26th Apr 2006, 16:22

Some of your problems might be related to the age of the car and the way previous owners have treated it.

Do you seriously expect showroom performance and absolute reliability from a 16 year old car?

13th Dec 2010, 17:41

Well, yes the Saab Aero has complexities like all cars that have swung over to the computer, in the perhaps erroneous belief there are unassailable benefits in fuel injection, and at what massive service costs over a carburetted car would be utterly staggering. The Op-Amp has almost limitless possibilities, and can be applied through a computer for interaction among "sensored" components. The impossibility of exhaustively testing the systems is a curse, as the purchaser then becomes the ultimate test driver.

As for the air conditioning... a very wise move to bring a car quickly to your chosen temperature. If you don't want it, you reach out with the nearside arm and press the button labeled "OFF". Yes, the compressor uses fuel, but so does your completely unnecessary sonic boom sound system at ear shattering levels. So does adjusting the seat or using the headlights, or if you are truly emotionally self destructive, lighting a cigarette using the lighter. The compressor is not operating after the "OFF" button has been pressed.

The worst cars I found as a teenager in Sydney were beachside... eastern suburbs particularly, where expensive cars were bought on credit and left parked in streets, suffering sun and leaf damage, scratches, and often abandonment. Yes, the cars will rust, but I am at Arundel, where cars and anything rusts... but my Saab seems to have survived, and my Alfa 75TS about to go on sale... Japanese cars don't. Vans don't. The worst are cars repaired after major accidents, which were never returned to factory standards... excluding the old "been on the English roads" private imports, which are cancerous from salt.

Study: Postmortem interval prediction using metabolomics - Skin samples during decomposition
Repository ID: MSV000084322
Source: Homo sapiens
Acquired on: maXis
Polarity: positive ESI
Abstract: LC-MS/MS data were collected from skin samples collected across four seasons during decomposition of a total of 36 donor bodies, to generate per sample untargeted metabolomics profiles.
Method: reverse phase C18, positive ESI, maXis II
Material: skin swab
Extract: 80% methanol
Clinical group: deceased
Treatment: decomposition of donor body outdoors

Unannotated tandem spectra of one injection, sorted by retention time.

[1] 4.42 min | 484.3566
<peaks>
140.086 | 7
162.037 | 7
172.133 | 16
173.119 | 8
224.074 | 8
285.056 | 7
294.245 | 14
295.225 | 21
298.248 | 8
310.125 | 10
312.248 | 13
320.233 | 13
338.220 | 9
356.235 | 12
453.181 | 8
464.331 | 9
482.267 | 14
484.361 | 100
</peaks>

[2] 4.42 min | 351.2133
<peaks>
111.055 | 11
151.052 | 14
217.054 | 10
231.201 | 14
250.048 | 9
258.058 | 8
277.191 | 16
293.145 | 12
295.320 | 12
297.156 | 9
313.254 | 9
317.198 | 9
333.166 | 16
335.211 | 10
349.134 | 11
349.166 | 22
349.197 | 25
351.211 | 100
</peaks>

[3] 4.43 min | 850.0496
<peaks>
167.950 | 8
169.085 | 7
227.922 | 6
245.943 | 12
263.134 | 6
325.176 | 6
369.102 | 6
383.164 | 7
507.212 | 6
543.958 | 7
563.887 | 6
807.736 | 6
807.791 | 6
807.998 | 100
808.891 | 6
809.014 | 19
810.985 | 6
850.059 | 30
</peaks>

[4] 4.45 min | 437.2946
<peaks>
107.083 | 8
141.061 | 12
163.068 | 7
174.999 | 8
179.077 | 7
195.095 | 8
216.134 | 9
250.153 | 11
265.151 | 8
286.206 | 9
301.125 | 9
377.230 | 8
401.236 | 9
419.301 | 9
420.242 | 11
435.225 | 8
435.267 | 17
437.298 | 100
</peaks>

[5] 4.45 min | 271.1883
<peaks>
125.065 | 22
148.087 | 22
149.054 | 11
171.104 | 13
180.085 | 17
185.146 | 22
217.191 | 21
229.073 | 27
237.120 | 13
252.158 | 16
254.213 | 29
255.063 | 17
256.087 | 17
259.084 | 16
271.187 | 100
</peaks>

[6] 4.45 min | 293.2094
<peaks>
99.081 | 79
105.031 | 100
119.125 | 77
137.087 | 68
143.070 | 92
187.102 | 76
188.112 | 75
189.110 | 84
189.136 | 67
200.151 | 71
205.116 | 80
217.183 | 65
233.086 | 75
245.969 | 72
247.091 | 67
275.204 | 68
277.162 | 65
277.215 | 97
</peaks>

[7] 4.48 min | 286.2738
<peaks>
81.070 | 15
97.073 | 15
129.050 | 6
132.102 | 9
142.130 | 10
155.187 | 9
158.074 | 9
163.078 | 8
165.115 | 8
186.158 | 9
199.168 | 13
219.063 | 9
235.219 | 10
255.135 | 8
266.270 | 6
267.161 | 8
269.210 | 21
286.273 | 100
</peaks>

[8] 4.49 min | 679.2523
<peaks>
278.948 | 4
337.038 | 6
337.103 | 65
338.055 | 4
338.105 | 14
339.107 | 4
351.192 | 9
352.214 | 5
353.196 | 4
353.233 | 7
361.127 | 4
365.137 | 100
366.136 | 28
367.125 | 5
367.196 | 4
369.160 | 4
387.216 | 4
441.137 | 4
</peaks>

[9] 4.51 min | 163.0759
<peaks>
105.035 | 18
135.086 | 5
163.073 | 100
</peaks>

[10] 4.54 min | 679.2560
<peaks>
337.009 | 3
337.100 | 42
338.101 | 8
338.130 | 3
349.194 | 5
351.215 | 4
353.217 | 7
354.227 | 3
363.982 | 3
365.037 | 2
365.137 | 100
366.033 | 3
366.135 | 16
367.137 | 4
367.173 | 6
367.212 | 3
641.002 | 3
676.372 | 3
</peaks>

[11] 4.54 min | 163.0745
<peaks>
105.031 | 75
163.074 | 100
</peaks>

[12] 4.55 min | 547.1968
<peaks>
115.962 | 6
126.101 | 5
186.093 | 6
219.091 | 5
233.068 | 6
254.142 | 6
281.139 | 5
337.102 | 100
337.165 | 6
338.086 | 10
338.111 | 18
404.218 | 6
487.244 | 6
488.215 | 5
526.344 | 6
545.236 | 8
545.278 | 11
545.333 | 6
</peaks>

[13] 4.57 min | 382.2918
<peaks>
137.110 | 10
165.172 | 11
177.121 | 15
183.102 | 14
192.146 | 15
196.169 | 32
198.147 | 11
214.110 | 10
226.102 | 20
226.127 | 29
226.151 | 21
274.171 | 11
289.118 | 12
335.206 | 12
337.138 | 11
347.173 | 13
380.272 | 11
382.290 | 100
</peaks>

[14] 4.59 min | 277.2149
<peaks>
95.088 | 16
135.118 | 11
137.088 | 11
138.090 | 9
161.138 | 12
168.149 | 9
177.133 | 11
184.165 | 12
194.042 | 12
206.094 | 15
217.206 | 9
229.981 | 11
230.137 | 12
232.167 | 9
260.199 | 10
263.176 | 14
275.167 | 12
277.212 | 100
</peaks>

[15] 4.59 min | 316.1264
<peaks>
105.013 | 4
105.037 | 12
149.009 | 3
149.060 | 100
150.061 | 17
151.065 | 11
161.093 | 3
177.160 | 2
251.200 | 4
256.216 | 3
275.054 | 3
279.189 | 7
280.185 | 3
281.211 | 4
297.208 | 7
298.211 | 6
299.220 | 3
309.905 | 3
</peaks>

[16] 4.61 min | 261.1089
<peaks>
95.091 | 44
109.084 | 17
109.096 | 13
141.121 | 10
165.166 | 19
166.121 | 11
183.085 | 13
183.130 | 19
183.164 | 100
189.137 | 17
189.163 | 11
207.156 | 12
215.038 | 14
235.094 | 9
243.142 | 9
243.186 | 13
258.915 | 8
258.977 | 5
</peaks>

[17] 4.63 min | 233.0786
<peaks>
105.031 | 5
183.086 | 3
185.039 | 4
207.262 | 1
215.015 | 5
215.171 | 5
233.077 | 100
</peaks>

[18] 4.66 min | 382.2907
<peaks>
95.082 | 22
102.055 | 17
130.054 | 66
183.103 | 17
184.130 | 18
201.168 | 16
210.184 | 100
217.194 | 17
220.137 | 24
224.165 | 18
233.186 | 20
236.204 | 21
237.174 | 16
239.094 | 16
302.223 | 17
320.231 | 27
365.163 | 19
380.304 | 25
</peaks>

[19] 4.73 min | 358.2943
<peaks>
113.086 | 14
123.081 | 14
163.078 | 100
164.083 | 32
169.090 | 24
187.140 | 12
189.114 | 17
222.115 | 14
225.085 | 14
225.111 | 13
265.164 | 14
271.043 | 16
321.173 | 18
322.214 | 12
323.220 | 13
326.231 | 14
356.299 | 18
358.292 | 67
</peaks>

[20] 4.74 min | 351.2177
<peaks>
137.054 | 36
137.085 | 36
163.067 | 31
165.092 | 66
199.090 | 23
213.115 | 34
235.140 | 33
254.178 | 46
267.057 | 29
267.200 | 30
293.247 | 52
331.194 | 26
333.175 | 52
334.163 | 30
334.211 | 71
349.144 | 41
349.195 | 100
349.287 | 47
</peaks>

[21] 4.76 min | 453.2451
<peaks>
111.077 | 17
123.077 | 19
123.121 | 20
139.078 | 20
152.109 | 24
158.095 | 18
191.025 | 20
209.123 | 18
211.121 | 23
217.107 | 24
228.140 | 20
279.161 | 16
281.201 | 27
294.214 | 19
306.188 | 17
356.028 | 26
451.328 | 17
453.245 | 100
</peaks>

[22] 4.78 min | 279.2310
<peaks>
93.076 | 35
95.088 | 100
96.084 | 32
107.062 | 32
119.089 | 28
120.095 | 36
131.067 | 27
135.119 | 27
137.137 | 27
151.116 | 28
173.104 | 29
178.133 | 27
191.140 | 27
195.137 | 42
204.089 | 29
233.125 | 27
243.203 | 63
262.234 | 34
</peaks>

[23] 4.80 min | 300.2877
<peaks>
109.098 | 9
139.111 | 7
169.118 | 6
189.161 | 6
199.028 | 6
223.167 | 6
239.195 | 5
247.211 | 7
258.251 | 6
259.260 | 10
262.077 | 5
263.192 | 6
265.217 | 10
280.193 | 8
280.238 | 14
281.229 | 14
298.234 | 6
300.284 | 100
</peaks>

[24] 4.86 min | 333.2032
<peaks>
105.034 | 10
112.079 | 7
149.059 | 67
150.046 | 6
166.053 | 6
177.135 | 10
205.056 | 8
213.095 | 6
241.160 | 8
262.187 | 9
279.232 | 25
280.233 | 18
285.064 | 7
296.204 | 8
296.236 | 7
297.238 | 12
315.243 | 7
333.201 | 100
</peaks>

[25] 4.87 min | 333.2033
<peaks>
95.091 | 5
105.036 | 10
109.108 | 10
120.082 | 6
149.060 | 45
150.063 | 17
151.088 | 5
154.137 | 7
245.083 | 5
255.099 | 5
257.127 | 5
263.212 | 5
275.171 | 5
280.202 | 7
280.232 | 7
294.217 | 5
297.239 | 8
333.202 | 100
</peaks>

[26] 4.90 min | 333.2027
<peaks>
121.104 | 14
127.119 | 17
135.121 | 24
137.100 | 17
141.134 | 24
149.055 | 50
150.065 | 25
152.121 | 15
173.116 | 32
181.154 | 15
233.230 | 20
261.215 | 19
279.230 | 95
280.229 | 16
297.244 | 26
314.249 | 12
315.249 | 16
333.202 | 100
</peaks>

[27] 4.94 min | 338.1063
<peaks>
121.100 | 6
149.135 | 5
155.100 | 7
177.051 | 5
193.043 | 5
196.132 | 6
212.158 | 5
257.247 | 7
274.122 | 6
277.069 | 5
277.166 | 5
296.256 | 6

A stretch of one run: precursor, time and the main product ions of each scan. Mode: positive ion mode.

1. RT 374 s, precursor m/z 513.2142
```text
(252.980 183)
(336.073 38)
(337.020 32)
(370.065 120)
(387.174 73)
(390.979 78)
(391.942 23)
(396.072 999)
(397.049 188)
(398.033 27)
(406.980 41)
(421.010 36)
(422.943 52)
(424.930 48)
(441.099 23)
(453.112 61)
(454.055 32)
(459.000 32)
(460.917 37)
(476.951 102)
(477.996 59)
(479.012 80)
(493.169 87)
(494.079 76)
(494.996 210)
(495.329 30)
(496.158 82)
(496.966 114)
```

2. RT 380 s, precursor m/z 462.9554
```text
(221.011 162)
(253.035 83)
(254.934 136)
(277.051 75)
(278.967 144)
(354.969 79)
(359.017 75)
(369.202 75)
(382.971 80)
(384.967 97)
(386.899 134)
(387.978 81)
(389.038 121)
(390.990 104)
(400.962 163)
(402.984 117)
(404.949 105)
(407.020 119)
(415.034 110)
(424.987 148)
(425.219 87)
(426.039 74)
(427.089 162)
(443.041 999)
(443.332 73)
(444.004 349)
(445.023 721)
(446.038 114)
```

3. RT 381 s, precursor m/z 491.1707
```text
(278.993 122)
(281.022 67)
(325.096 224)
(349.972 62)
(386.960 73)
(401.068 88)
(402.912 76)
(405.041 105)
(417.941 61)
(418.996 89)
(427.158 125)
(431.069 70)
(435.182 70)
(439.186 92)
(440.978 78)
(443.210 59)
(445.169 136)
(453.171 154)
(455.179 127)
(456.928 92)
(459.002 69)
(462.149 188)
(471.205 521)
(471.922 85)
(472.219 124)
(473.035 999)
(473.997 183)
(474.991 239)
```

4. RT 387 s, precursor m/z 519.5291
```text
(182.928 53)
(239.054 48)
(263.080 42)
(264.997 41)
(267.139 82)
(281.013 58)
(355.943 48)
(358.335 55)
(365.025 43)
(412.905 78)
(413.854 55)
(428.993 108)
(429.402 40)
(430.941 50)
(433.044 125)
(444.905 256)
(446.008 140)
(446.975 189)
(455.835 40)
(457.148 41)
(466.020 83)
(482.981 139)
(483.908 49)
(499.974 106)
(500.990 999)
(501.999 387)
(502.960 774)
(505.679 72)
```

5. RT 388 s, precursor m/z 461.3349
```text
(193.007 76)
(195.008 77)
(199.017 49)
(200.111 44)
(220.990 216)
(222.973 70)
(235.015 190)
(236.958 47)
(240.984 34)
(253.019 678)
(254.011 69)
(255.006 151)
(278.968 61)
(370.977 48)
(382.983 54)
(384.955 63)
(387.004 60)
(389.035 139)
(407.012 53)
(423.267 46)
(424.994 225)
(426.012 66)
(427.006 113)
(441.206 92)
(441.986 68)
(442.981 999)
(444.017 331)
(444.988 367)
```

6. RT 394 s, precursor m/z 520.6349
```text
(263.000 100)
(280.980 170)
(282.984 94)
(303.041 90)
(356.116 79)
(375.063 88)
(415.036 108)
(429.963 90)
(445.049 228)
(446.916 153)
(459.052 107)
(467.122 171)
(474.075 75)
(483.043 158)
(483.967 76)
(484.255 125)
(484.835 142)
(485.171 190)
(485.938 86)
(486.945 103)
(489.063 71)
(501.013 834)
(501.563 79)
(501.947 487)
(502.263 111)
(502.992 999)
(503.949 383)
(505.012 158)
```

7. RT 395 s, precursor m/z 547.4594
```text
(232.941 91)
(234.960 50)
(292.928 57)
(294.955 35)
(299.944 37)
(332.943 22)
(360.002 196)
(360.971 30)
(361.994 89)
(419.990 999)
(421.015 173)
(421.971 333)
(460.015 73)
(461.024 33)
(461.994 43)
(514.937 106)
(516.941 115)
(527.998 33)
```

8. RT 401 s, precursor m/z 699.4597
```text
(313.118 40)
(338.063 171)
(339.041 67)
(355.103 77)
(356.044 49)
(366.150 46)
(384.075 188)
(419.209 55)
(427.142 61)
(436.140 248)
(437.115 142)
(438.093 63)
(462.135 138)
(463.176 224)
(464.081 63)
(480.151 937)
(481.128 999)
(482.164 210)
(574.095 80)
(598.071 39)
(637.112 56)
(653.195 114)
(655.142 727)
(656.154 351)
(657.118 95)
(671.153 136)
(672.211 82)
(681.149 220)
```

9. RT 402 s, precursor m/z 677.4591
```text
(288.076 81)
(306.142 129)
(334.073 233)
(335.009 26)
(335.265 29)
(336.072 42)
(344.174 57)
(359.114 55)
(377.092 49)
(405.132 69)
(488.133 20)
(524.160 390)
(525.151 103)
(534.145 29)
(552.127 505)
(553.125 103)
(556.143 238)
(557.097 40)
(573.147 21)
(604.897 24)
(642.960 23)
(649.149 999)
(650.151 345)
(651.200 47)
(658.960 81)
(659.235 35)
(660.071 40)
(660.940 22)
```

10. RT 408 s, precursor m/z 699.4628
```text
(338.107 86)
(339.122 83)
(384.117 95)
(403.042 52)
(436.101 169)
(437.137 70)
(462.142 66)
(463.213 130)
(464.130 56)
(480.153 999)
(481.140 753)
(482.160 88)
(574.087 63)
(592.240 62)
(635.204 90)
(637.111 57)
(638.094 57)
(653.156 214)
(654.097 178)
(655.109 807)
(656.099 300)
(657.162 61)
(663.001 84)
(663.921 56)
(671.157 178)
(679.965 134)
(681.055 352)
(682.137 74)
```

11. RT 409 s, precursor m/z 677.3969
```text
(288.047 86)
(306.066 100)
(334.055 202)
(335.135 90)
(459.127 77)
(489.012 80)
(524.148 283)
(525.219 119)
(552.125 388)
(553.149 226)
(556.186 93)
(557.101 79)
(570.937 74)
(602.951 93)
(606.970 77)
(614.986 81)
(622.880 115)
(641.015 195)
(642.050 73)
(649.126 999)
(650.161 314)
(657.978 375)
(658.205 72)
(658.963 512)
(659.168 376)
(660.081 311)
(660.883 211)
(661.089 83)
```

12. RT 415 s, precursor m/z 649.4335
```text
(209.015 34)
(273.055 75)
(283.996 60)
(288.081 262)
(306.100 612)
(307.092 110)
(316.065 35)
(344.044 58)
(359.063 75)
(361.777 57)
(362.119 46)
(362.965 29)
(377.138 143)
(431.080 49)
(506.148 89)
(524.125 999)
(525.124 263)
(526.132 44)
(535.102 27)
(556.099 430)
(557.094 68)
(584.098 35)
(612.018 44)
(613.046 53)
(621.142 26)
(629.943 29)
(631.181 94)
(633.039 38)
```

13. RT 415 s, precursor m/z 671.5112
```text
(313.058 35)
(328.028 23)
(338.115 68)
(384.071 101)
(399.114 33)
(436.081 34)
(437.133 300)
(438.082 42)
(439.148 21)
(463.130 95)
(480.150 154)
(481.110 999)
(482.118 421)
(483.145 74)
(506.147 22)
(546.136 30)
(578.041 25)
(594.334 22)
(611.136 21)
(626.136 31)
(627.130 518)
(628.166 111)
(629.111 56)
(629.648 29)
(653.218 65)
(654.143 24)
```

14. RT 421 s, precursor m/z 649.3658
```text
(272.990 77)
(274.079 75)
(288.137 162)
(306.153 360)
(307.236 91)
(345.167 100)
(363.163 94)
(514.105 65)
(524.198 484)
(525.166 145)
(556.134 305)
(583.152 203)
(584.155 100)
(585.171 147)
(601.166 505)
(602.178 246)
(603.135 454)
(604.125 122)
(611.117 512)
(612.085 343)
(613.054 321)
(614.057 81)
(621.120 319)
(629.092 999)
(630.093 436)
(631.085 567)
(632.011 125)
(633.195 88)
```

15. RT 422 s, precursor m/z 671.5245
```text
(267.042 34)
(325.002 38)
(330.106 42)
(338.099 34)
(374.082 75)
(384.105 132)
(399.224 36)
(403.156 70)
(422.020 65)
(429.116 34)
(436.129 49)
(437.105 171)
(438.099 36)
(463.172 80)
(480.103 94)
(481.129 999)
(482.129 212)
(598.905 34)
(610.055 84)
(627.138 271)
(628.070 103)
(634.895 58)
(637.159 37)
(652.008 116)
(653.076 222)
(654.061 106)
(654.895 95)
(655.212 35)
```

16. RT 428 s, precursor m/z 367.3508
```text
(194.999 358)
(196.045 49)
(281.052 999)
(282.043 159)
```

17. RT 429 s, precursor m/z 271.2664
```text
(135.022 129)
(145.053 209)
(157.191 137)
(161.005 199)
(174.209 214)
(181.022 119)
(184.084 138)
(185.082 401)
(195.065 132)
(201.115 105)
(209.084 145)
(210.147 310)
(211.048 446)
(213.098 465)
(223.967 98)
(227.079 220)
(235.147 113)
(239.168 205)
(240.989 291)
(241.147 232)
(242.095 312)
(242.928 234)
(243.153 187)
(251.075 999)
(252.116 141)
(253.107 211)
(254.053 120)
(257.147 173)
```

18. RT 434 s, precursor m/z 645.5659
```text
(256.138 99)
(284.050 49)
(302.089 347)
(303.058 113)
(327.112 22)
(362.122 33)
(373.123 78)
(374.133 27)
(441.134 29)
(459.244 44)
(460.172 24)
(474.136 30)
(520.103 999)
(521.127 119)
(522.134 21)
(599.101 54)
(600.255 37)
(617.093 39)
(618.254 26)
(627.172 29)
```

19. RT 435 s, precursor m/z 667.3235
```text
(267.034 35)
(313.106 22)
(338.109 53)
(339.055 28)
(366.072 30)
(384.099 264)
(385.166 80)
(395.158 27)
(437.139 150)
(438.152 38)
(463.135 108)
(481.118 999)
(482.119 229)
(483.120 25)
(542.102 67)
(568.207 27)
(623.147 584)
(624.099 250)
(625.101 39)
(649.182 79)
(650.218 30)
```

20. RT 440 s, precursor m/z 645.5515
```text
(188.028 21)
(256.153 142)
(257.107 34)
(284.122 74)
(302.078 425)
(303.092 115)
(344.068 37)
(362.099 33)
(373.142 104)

Yes, the 9000 Aero transmission, though an improvement over the standard one in a few respects, does crack up... the 900 Aeros are the pits in my view. There is no excuse for SaaB producing lightweight gearboxes, and they knew the auto wouldn't cop it well, however this gets back to usage... screaming it through low gears, dropping clutches and so on does not meet the idea. One dropout once replied to me "cars are intended to be used".. yes, but by what and how?

If someone can help me track down some 9000 Aero rims, please call me on 0405 400 515.

1987 SAAB 9000 from UK and Ireland


Stylish, comfortable and roomy - but appalling reliability and build quality!